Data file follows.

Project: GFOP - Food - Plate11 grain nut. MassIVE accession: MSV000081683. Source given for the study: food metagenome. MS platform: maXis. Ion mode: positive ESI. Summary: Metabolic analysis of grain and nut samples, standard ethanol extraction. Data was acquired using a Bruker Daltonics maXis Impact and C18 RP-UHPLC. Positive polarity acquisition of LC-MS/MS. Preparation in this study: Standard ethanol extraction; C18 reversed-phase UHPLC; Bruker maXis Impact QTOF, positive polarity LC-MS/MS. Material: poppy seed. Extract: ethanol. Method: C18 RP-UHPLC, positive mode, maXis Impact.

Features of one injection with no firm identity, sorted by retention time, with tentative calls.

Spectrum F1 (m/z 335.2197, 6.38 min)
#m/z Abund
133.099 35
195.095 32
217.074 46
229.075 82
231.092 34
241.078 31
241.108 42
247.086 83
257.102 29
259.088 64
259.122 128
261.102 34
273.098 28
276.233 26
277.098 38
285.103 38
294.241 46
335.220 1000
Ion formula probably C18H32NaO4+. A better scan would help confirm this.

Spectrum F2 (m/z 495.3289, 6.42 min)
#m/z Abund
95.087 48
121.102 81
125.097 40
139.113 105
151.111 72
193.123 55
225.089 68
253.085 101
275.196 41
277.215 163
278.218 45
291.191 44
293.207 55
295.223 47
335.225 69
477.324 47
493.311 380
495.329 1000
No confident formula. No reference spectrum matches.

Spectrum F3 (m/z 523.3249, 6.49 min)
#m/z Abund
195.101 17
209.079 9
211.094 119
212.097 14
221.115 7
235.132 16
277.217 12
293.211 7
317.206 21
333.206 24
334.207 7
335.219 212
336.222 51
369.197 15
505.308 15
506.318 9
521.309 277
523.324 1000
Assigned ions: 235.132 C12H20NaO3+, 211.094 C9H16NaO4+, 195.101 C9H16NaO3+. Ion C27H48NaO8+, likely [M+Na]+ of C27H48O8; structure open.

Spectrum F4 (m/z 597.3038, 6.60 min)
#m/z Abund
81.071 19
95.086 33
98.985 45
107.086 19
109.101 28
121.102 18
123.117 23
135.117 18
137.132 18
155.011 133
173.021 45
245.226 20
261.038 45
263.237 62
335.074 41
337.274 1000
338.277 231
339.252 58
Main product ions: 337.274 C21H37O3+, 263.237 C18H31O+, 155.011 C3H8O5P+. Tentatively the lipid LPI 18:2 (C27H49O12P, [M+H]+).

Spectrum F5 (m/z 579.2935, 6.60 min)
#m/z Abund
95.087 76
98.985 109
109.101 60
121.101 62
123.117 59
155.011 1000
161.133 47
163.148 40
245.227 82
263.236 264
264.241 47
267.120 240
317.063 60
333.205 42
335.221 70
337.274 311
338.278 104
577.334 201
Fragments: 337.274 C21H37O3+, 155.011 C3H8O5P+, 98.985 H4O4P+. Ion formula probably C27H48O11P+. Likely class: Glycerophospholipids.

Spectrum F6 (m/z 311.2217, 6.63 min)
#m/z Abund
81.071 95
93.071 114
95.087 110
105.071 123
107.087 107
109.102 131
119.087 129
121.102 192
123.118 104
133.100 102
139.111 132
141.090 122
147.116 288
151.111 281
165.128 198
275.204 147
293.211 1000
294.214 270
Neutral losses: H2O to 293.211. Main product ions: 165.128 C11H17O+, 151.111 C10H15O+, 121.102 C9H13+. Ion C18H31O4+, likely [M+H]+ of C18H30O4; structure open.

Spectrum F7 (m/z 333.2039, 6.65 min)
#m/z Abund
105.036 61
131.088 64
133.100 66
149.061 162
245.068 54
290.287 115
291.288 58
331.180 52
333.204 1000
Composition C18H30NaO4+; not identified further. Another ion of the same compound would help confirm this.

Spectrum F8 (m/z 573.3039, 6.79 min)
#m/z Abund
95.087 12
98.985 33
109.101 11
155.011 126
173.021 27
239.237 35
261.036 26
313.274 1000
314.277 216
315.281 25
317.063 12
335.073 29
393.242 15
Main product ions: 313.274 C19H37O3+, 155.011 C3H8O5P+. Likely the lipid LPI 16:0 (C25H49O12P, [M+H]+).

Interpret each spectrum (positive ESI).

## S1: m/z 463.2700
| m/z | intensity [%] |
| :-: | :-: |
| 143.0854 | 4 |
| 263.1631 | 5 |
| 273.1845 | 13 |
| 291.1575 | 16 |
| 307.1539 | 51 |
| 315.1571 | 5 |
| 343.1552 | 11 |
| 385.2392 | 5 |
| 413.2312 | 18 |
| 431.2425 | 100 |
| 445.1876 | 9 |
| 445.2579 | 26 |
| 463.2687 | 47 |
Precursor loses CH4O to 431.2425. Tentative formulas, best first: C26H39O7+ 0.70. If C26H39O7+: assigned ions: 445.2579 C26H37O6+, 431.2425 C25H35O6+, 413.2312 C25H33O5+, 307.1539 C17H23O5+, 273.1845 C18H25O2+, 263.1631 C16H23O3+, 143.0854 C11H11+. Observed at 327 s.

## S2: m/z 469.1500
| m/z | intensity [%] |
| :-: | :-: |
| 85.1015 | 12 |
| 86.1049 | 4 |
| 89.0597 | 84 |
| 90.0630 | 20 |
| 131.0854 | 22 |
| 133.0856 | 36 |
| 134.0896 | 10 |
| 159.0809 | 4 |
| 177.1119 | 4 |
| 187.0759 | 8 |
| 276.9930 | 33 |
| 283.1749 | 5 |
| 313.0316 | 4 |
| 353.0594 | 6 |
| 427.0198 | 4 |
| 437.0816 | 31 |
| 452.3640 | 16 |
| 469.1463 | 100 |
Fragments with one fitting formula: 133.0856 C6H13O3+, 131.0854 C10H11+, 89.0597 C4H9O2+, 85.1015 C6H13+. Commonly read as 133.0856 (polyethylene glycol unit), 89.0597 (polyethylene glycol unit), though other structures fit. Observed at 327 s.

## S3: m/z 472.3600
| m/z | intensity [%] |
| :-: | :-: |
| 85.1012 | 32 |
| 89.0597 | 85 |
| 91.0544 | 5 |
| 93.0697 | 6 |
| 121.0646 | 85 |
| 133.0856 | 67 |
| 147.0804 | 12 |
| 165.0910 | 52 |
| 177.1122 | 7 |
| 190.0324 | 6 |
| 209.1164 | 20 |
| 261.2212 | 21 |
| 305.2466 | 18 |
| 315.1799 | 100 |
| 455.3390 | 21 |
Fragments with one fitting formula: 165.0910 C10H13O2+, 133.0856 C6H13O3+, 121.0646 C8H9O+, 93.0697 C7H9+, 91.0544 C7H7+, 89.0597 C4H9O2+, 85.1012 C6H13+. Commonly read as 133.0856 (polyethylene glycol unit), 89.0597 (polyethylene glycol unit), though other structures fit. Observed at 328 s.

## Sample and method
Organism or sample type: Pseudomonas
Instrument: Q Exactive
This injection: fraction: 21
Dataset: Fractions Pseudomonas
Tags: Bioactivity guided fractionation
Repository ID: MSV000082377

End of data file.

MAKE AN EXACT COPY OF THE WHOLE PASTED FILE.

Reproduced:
Project: GFOP - Food - Plate11 grain nut. MassIVE accession: MSV000081683. Source given for the study: food metagenome. MS platform: maXis. Ion mode: positive ESI. Summary: Metabolic analysis of grain and nut samples, standard ethanol extraction. Data was acquired using a Bruker Daltonics maXis Impact and C18 RP-UHPLC. Positive polarity acquisition of LC-MS/MS. Preparation in this study: Standard ethanol extraction; C18 reversed-phase UHPLC; Bruker maXis Impact QTOF, positive polarity LC-MS/MS. Material: poppy seed. Extract: ethanol. Method: C18 RP-UHPLC, positive mode, maXis Impact.

Features of one injection with no firm identity, sorted by retention time, with tentative calls.

Spectrum F1 (m/z 335.2197, 6.38 min)
#m/z Abund
133.099 35
195.095 32
217.074 46
229.075 82
231.092 34
241.078 31
241.108 42
247.086 83
257.102 29
259.088 64
259.122 128
261.102 34
273.098 28
276.233 26
277.098 38
285.103 38
294.241 46
335.220 1000
Ion formula probably C18H32NaO4+. A better scan would help confirm this.

Spectrum F2 (m/z 495.3289, 6.42 min)
#m/z Abund
95.087 48
121.102 81
125.097 40
139.113 105
151.111 72
193.123 55
225.089 68
253.085 101
275.196 41
277.215 163
278.218 45
291.191 44
293.207 55
295.223 47
335.225 69
477.324 47
493.311 380
495.329 1000
No confident formula. No reference spectrum matches.

Spectrum F3 (m/z 523.3249, 6.49 min)
#m/z Abund
195.101 17
209.079 9
211.094 119
212.097 14
221.115 7
235.132 16
277.217 12
293.211 7
317.206 21
333.206 24
334.207 7
335.219 212
336.222 51
369.197 15
505.308 15
506.318 9
521.309 277
523.324 1000
Assigned ions: 235.132 C12H20NaO3+, 211.094 C9H16NaO4+, 195.101 C9H16NaO3+. Ion C27H48NaO8+, likely [M+Na]+ of C27H48O8; structure open.

Spectrum F4 (m/z 597.3038, 6.60 min)
#m/z Abund
81.071 19
95.086 33
98.985 45
107.086 19
109.101 28
121.102 18
123.117 23
135.117 18
137.132 18
155.011 133
173.021 45
245.226 20
261.038 45
263.237 62
335.074 41
337.274 1000
338.277 231
339.252 58
Main product ions: 337.274 C21H37O3+, 263.237 C18H31O+, 155.011 C3H8O5P+. Tentatively the lipid LPI 18:2 (C27H49O12P, [M+H]+).

Spectrum F5 (m/z 579.2935, 6.60 min)
#m/z Abund
95.087 76
98.985 109
109.101 60
121.101 62
123.117 59
155.011 1000
161.133 47
163.148 40
245.227 82
263.236 264
264.241 47
267.120 240
317.063 60
333.205 42
335.221 70
337.274 311
338.278 104
577.334 201
Fragments: 337.274 C21H37O3+, 155.011 C3H8O5P+, 98.985 H4O4P+. Ion formula probably C27H48O11P+. Likely class: Glycerophospholipids.

Spectrum F6 (m/z 311.2217, 6.63 min)
#m/z Abund
81.071 95
93.071 114
95.087 110
105.071 123
107.087 107
109.102 131
119.087 129
121.102 192
123.118 104
133.100 102
139.111 132
141.090 122
147.116 288
151.111 281
165.128 198
275.204 147
293.211 1000
294.214 270
Neutral losses: H2O to 293.211. Main product ions: 165.128 C11H17O+, 151.111 C10H15O+, 121.102 C9H13+. Ion C18H31O4+, likely [M+H]+ of C18H30O4; structure open.

Spectrum F7 (m/z 333.2039, 6.65 min)
#m/z Abund
105.036 61
131.088 64
133.100 66
149.061 162
245.068 54
290.287 115
291.288 58
331.180 52
333.204 1000
Composition C18H30NaO4+; not identified further. Another ion of the same compound would help confirm this.

Spectrum F8 (m/z 573.3039, 6.79 min)
#m/z Abund
95.087 12
98.985 33
109.101 11
155.011 126
173.021 27
239.237 35
261.036 26
313.274 1000
314.277 216
315.281 25
317.063 12
335.073 29
393.242 15
Main product ions: 313.274 C19H37O3+, 155.011 C3H8O5P+. Likely the lipid LPI 16:0 (C25H49O12P, [M+H]+).

Interpret each spectrum (positive ESI).

## S1: m/z 463.2700
| m/z | intensity [%] |
| :-: | :-: |
| 143.0854 | 4 |
| 263.1631 | 5 |
| 273.1845 | 13 |
| 291.1575 | 16 |
| 307.1539 | 51 |
| 315.1571 | 5 |
| 343.1552 | 11 |
| 385.2392 | 5 |
| 413.2312 | 18 |
| 431.2425 | 100 |
| 445.1876 | 9 |
| 445.2579 | 26 |
| 463.2687 | 47 |
Precursor loses CH4O to 431.2425. Tentative formulas, best first: C26H39O7+ 0.70. If C26H39O7+: assigned ions: 445.2579 C26H37O6+, 431.2425 C25H35O6+, 413.2312 C25H33O5+, 307.1539 C17H23O5+, 273.1845 C18H25O2+, 263.1631 C16H23O3+, 143.0854 C11H11+. Observed at 327 s.

## S2: m/z 469.1500
| m/z | intensity [%] |
| :-: | :-: |
| 85.1015 | 12 |
| 86.1049 | 4 |
| 89.0597 | 84 |
| 90.0630 | 20 |
| 131.0854 | 22 |
| 133.0856 | 36 |
| 134.0896 | 10 |
| 159.0809 | 4 |
| 177.1119 | 4 |
| 187.0759 | 8 |
| 276.9930 | 33 |
| 283.1749 | 5 |
| 313.0316 | 4 |
| 353.0594 | 6 |
| 427.0198 | 4 |
| 437.0816 | 31 |
| 452.3640 | 16 |
| 469.1463 | 100 |
Fragments with one fitting formula: 133.0856 C6H13O3+, 131.0854 C10H11+, 89.0597 C4H9O2+, 85.1015 C6H13+. Commonly read as 133.0856 (polyethylene glycol unit), 89.0597 (polyethylene glycol unit), though other structures fit. Observed at 327 s.

## S3: m/z 472.3600
| m/z | intensity [%] |
| :-: | :-: |
| 85.1012 | 32 |
| 89.0597 | 85 |
| 91.0544 | 5 |
| 93.0697 | 6 |
| 121.0646 | 85 |
| 133.0856 | 67 |
| 147.0804 | 12 |
| 165.0910 | 52 |
| 177.1122 | 7 |
| 190.0324 | 6 |
| 209.1164 | 20 |
| 261.2212 | 21 |
| 305.2466 | 18 |
| 315.1799 | 100 |
| 455.3390 | 21 |
Fragments with one fitting formula: 165.0910 C10H13O2+, 133.0856 C6H13O3+, 121.0646 C8H9O+, 93.0697 C7H9+, 91.0544 C7H7+, 89.0597 C4H9O2+, 85.1012 C6H13+. Commonly read as 133.0856 (polyethylene glycol unit), 89.0597 (polyethylene glycol unit), though other structures fit. Observed at 328 s.

## Sample and method
Organism or sample type: Pseudomonas
Instrument: Q Exactive
This injection: fraction: 21
Dataset: Fractions Pseudomonas
Tags: Bioactivity guided fractionation
Repository ID: MSV000082377